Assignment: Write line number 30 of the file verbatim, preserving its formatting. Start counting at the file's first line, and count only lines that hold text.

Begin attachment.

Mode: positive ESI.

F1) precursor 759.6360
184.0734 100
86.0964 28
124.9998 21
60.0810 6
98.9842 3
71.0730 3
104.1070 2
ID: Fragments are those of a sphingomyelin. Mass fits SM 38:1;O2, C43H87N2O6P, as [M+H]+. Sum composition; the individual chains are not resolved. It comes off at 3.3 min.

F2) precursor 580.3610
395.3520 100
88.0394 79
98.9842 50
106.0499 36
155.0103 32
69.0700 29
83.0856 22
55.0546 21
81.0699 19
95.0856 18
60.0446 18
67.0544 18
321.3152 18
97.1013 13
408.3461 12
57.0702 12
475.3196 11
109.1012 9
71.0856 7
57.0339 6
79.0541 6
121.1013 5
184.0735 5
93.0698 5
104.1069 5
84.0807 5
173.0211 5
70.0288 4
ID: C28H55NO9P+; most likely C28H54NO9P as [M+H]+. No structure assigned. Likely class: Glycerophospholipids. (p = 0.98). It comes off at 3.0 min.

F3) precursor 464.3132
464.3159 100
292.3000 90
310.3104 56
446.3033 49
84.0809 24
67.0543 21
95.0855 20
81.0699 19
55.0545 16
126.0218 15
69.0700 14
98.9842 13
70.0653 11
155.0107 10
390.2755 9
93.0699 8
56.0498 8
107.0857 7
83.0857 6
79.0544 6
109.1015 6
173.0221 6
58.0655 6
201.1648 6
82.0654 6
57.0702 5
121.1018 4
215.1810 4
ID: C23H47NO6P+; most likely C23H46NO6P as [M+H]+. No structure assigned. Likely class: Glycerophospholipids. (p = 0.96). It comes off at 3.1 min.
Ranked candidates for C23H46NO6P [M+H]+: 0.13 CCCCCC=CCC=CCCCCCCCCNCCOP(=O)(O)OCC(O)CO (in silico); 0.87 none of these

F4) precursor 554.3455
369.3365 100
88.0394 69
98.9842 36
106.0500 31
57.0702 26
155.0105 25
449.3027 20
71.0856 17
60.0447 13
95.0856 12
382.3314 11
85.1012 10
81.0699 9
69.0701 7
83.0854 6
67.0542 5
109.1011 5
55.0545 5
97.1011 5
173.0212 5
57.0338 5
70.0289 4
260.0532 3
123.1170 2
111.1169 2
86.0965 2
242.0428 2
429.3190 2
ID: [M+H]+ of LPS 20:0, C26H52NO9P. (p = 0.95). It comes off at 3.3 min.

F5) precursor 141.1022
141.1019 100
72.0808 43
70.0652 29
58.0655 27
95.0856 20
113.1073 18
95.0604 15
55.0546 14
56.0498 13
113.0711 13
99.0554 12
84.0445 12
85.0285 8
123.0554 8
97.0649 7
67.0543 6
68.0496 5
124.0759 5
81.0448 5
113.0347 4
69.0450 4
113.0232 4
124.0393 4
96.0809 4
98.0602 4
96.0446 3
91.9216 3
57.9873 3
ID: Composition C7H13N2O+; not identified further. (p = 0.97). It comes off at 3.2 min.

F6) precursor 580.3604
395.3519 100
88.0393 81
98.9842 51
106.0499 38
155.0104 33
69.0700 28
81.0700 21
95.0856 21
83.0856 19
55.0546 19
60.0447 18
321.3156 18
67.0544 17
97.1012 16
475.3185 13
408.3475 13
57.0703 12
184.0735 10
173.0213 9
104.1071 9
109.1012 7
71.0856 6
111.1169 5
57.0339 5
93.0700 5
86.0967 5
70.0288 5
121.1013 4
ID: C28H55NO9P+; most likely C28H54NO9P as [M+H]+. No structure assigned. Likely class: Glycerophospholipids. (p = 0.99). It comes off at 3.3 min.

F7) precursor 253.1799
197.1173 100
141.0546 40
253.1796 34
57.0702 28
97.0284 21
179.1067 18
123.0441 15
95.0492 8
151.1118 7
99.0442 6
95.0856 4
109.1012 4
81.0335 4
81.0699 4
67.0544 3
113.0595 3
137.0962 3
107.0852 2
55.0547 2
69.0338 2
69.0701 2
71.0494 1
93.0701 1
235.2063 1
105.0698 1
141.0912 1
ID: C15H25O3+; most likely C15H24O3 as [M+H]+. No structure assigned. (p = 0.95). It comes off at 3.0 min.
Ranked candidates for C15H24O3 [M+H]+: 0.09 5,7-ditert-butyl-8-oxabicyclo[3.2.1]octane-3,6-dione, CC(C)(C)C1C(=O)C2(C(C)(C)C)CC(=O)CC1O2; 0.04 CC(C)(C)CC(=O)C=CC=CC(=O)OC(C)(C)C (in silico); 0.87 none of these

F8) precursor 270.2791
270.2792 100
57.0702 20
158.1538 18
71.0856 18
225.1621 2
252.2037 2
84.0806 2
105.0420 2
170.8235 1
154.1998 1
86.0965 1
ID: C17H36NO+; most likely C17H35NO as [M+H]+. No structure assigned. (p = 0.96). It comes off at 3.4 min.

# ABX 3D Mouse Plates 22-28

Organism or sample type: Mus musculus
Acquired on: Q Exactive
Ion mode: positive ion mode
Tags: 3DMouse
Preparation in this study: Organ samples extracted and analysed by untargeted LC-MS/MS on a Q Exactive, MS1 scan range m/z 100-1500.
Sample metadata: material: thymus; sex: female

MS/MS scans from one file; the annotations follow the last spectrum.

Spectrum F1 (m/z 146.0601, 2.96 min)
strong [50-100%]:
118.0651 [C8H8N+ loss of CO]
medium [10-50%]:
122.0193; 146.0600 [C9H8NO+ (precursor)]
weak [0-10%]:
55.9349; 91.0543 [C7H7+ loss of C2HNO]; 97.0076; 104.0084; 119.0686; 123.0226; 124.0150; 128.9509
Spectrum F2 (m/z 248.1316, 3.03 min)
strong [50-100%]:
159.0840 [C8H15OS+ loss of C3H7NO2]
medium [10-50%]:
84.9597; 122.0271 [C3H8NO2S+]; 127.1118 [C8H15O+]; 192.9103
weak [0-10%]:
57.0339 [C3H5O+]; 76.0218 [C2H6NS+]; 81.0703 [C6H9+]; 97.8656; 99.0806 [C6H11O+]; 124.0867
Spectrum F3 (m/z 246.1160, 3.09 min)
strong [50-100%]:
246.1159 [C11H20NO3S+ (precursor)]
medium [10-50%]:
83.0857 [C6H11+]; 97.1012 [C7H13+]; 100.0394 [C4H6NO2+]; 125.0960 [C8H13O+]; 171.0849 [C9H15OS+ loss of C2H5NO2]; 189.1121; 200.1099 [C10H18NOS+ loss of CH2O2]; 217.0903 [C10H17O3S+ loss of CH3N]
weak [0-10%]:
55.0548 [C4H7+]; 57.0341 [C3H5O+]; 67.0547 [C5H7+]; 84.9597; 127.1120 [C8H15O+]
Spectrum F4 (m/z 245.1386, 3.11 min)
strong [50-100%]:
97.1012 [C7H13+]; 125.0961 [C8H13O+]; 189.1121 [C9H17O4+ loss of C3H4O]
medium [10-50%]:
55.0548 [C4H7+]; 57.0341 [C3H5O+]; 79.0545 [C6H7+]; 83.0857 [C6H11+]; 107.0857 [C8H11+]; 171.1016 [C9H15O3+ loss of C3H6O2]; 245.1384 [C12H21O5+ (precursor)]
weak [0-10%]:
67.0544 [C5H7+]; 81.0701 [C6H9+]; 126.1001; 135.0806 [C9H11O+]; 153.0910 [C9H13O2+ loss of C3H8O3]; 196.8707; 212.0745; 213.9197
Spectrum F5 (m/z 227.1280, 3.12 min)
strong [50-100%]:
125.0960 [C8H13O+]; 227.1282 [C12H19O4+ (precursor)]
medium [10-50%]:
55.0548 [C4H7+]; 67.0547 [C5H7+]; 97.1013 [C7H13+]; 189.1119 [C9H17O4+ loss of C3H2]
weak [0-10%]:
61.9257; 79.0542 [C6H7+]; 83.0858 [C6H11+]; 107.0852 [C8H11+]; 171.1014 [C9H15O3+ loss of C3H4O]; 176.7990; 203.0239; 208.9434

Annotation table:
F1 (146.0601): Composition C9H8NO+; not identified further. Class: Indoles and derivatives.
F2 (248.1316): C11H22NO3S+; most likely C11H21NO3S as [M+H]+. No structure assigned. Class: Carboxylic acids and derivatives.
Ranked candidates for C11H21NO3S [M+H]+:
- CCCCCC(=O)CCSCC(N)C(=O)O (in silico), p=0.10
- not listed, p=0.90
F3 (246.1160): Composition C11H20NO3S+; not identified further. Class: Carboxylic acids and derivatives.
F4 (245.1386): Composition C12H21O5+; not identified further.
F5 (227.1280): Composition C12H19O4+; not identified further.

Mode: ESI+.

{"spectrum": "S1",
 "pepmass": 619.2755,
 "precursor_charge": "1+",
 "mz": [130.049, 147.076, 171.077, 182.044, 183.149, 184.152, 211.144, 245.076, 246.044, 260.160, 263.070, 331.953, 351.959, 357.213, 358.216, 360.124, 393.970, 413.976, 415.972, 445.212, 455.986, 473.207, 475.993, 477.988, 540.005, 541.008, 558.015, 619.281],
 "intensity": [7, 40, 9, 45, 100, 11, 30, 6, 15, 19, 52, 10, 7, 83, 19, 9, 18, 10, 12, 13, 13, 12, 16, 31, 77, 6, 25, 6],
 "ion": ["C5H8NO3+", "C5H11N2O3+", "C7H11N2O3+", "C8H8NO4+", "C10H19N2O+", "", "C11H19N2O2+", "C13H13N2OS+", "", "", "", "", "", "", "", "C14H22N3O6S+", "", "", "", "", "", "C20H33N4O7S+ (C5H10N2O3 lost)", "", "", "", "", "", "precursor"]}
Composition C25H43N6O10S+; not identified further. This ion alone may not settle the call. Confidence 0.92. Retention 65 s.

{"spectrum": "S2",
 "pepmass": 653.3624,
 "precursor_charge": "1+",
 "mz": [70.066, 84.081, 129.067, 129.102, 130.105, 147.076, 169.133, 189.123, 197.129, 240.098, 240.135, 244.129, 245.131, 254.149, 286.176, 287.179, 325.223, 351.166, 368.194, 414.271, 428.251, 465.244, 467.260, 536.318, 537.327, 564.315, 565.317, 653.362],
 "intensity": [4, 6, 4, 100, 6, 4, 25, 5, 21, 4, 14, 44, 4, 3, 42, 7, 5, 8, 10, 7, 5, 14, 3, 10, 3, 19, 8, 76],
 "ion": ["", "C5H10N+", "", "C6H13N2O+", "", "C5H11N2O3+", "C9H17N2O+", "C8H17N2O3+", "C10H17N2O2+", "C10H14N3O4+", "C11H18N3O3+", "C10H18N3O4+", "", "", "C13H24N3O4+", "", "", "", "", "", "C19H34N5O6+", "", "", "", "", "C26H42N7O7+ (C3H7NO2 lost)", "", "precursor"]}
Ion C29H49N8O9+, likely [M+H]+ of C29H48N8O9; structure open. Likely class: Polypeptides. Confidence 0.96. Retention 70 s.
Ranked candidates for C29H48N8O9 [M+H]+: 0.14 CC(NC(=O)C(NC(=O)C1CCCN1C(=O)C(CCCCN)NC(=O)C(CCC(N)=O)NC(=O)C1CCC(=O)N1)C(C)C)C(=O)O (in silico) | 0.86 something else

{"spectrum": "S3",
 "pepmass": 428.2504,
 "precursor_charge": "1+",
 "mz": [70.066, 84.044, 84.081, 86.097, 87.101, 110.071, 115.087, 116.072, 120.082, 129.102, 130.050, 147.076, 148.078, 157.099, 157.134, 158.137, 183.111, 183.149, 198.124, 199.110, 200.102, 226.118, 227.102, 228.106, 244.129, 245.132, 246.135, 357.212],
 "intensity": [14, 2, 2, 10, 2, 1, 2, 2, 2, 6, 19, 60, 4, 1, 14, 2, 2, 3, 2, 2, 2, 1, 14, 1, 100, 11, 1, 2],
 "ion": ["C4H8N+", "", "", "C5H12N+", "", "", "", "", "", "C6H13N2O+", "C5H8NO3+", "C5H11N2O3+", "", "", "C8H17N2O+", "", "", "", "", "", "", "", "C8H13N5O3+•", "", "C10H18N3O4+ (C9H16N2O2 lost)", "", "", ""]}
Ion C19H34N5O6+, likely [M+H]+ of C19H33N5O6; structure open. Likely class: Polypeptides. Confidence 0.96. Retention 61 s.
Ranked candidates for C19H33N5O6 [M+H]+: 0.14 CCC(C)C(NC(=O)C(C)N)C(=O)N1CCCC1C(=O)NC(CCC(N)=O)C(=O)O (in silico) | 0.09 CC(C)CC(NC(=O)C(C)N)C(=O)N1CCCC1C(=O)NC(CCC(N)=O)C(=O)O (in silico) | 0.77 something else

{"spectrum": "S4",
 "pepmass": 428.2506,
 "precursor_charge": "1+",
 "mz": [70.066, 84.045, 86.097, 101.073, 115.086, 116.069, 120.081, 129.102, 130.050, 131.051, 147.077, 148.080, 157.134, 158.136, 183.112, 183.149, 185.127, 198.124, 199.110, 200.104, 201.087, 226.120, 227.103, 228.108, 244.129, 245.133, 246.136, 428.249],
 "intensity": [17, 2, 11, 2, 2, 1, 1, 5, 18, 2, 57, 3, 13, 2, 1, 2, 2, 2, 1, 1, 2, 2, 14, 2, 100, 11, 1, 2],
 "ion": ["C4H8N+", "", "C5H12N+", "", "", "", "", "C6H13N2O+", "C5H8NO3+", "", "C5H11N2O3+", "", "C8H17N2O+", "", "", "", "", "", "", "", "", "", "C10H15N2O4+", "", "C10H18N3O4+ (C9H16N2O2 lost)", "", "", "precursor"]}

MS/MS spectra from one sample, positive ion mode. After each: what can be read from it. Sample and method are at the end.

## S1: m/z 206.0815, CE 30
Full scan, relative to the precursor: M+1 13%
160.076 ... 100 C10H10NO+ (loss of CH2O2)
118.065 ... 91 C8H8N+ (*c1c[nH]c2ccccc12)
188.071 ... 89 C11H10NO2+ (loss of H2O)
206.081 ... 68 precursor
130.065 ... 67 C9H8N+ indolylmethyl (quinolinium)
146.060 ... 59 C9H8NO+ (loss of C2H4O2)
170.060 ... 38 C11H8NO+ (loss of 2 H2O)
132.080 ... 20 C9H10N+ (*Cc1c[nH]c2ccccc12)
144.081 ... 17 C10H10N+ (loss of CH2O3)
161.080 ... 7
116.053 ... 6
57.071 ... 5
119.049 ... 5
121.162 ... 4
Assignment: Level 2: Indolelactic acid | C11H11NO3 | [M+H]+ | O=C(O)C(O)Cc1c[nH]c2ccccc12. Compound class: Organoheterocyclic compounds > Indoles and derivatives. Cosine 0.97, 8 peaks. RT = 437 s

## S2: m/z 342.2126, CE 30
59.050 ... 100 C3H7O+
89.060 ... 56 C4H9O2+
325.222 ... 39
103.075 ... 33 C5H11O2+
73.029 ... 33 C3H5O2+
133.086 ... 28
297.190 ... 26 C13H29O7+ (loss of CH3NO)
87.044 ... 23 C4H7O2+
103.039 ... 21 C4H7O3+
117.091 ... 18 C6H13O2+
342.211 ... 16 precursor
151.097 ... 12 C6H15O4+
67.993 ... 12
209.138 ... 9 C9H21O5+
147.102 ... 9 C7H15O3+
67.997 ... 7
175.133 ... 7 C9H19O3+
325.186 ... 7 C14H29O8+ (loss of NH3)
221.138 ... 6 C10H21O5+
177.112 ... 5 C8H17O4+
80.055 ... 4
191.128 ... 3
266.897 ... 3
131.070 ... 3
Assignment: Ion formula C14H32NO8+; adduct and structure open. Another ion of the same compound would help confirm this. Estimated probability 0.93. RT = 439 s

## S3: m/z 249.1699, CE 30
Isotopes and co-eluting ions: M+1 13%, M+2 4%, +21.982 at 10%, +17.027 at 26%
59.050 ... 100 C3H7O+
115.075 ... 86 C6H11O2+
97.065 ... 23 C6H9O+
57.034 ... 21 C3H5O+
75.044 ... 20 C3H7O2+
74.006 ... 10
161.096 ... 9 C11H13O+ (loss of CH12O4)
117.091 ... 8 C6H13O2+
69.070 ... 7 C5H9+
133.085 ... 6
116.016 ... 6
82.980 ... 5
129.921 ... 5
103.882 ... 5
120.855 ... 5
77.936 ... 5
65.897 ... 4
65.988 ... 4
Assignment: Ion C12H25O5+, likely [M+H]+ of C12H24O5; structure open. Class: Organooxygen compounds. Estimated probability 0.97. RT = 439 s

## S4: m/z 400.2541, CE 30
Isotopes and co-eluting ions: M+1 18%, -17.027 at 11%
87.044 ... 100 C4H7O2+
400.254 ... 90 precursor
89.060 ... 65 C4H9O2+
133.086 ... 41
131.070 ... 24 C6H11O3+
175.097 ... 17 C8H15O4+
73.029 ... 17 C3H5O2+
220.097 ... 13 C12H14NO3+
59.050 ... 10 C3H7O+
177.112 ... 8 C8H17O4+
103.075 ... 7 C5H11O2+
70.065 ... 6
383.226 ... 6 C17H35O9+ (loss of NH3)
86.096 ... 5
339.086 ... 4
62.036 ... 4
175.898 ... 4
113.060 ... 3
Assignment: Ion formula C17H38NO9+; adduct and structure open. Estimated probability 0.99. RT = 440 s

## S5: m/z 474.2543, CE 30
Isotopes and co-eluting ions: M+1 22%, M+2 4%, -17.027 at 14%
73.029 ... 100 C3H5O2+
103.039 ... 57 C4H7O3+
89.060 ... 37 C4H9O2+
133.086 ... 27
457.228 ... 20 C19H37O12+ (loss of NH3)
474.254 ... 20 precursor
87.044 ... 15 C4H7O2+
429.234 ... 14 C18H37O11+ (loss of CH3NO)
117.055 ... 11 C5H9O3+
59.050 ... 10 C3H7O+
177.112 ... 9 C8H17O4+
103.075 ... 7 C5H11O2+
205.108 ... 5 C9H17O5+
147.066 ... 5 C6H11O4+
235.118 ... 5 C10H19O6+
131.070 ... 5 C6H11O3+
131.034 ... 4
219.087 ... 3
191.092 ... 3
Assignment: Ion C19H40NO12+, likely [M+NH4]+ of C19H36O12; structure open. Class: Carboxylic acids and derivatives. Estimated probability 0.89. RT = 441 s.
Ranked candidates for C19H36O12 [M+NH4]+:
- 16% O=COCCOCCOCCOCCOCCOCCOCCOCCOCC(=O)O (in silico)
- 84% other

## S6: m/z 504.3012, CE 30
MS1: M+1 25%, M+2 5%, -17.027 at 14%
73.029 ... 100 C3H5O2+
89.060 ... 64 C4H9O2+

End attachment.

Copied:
71.0856 7